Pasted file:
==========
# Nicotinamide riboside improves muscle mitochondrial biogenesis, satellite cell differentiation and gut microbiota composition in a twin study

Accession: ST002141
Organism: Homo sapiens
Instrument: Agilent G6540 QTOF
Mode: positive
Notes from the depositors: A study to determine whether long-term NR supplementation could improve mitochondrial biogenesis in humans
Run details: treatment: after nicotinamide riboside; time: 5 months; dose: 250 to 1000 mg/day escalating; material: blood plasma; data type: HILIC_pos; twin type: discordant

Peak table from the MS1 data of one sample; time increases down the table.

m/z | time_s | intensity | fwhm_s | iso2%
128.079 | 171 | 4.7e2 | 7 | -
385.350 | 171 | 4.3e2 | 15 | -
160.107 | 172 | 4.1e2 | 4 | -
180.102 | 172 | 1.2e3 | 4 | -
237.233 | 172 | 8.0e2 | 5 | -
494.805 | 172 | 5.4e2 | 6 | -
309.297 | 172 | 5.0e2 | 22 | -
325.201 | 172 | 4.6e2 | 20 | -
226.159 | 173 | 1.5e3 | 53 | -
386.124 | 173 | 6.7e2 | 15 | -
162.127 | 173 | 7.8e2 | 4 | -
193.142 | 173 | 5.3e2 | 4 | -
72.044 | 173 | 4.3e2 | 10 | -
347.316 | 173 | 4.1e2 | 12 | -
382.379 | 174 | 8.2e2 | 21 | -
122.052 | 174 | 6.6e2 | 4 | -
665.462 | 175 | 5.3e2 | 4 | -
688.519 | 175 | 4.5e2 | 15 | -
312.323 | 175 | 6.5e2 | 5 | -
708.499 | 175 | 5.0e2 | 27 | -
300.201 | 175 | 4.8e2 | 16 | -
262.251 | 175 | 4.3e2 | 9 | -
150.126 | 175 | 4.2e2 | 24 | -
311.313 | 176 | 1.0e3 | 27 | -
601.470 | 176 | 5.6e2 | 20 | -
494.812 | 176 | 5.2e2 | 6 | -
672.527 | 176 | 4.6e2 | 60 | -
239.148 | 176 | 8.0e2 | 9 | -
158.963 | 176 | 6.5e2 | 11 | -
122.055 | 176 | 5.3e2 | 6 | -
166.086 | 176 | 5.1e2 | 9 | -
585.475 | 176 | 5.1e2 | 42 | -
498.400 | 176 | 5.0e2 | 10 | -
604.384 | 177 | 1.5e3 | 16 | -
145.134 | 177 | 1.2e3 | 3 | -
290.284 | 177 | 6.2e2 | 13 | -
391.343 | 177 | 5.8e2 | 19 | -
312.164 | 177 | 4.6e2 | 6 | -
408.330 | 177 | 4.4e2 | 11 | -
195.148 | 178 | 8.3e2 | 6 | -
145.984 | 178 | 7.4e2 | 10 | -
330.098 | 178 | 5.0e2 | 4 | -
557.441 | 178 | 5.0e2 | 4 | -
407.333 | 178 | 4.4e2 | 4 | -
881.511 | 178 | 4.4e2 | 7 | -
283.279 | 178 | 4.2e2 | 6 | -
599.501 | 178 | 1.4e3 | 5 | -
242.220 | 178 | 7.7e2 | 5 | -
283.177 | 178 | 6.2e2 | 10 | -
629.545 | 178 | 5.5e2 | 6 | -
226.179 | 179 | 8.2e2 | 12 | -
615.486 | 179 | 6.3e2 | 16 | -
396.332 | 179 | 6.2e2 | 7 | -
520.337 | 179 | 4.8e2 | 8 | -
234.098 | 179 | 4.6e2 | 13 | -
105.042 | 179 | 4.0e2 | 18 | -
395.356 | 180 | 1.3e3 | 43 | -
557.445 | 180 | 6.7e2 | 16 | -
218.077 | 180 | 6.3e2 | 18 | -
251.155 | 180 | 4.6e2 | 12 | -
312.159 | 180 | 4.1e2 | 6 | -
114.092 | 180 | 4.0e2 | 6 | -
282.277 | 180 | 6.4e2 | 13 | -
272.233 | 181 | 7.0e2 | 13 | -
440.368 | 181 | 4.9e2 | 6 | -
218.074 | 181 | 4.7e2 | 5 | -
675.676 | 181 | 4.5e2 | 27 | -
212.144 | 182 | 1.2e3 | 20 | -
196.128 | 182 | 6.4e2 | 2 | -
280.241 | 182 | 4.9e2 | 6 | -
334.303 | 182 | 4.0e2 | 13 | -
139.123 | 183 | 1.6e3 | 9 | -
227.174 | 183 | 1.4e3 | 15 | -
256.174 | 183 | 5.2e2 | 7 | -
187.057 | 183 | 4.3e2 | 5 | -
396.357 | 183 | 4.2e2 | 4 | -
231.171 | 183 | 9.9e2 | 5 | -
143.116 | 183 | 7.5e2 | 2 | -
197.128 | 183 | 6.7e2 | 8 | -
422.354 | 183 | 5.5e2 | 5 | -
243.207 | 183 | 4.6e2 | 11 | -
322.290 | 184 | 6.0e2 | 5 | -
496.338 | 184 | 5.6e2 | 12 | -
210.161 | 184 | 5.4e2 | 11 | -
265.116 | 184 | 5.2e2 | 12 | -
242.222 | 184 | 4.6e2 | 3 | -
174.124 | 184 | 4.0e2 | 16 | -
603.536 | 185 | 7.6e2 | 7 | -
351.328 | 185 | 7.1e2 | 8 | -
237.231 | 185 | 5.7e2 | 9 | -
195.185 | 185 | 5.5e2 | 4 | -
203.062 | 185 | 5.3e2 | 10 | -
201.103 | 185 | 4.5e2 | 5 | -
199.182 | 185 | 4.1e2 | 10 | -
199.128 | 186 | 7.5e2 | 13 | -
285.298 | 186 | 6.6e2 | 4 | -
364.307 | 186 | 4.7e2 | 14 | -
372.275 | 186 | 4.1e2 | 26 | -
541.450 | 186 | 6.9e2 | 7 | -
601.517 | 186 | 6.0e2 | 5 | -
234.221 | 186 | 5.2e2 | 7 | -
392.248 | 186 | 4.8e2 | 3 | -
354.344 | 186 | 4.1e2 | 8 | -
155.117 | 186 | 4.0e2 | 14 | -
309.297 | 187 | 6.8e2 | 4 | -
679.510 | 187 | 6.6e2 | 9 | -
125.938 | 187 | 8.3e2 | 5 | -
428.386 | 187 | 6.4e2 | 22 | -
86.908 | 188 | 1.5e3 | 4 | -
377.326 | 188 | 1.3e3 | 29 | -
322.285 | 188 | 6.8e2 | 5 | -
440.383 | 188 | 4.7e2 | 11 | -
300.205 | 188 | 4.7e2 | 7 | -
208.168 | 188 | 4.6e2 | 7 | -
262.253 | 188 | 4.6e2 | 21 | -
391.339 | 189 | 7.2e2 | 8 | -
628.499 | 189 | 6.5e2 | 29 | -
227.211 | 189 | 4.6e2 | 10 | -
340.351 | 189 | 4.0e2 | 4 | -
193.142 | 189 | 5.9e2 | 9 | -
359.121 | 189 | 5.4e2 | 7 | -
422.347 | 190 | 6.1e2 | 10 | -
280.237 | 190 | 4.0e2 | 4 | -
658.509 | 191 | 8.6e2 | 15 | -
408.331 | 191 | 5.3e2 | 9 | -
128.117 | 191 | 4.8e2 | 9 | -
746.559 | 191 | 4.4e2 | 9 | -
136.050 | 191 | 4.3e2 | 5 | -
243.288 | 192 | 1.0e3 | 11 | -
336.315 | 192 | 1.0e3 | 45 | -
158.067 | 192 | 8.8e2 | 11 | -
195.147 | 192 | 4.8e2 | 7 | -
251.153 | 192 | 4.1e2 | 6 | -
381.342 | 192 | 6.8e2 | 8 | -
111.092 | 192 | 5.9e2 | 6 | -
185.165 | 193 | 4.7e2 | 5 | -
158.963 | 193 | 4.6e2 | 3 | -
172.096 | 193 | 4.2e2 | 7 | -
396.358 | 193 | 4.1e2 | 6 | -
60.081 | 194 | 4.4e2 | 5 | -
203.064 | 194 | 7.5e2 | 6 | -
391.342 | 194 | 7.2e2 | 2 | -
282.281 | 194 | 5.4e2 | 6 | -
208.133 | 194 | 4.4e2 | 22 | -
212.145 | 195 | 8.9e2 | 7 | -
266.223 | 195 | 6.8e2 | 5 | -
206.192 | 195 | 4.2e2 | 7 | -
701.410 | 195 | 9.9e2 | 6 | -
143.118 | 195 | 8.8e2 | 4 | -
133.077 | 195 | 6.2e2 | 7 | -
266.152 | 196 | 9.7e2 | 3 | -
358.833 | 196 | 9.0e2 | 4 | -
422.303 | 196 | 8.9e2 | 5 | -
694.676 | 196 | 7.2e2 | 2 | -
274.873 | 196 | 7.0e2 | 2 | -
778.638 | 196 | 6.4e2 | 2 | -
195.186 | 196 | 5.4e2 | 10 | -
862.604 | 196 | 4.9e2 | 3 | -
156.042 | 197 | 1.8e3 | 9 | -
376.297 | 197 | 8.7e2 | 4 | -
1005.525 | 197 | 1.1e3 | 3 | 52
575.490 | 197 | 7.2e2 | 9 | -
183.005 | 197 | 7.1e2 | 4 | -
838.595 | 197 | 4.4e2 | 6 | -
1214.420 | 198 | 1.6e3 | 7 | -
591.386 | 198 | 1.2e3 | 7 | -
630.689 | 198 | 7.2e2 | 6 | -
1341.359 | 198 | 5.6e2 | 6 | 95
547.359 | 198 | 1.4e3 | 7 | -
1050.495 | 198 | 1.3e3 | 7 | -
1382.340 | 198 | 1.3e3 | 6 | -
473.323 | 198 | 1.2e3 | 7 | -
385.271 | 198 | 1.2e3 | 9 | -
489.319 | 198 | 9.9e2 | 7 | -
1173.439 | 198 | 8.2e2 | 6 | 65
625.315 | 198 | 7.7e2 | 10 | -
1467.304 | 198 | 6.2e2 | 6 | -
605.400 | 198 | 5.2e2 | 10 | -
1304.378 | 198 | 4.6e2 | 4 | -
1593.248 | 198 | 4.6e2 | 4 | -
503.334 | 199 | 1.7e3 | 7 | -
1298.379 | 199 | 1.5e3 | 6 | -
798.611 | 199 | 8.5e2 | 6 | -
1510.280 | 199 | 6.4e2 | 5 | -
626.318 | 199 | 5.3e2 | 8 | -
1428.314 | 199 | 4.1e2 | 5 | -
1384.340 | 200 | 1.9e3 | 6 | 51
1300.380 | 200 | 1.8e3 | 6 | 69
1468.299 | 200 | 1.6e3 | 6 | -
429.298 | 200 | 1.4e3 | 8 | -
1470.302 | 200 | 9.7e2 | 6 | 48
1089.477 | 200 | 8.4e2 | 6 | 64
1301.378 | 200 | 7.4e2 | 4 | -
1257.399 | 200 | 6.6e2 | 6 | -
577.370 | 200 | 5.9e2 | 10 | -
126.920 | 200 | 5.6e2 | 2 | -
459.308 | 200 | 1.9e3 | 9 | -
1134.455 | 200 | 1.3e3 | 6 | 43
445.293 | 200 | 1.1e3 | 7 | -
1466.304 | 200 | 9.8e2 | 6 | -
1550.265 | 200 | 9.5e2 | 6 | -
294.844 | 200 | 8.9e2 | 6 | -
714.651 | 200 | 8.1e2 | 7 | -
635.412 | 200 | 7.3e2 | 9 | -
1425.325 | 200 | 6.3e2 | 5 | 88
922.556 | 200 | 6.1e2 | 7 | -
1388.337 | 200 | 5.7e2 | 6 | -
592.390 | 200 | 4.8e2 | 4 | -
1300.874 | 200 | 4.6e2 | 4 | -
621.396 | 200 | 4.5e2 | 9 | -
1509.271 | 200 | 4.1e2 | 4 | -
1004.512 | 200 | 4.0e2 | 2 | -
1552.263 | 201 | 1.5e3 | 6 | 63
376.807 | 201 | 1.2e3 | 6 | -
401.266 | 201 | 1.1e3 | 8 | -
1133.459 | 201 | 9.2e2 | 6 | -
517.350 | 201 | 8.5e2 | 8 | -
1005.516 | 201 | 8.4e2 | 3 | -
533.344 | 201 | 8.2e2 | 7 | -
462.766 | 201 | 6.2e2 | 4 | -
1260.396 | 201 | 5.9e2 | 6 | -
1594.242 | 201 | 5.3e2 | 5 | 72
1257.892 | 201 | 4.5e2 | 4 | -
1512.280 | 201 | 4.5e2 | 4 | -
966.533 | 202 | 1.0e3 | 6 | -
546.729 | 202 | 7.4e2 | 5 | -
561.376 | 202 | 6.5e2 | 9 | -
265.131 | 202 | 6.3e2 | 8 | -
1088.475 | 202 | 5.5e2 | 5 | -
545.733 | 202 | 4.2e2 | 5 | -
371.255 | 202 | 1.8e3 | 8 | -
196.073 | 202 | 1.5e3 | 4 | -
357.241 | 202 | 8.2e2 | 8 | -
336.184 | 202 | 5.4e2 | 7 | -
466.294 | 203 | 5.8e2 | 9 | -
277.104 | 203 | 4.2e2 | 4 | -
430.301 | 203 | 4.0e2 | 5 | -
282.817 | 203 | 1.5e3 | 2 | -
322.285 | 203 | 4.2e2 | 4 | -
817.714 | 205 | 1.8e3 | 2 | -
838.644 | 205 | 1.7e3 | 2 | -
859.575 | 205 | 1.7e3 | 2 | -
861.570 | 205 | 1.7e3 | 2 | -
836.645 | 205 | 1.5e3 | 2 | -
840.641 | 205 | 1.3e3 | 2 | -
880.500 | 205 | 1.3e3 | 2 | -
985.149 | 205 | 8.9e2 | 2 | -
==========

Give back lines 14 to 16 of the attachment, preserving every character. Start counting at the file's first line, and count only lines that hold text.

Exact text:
237.233 | 172 | 8.0e2 | 5 | -
494.805 | 172 | 5.4e2 | 6 | -
309.297 | 172 | 5.0e2 | 22 | -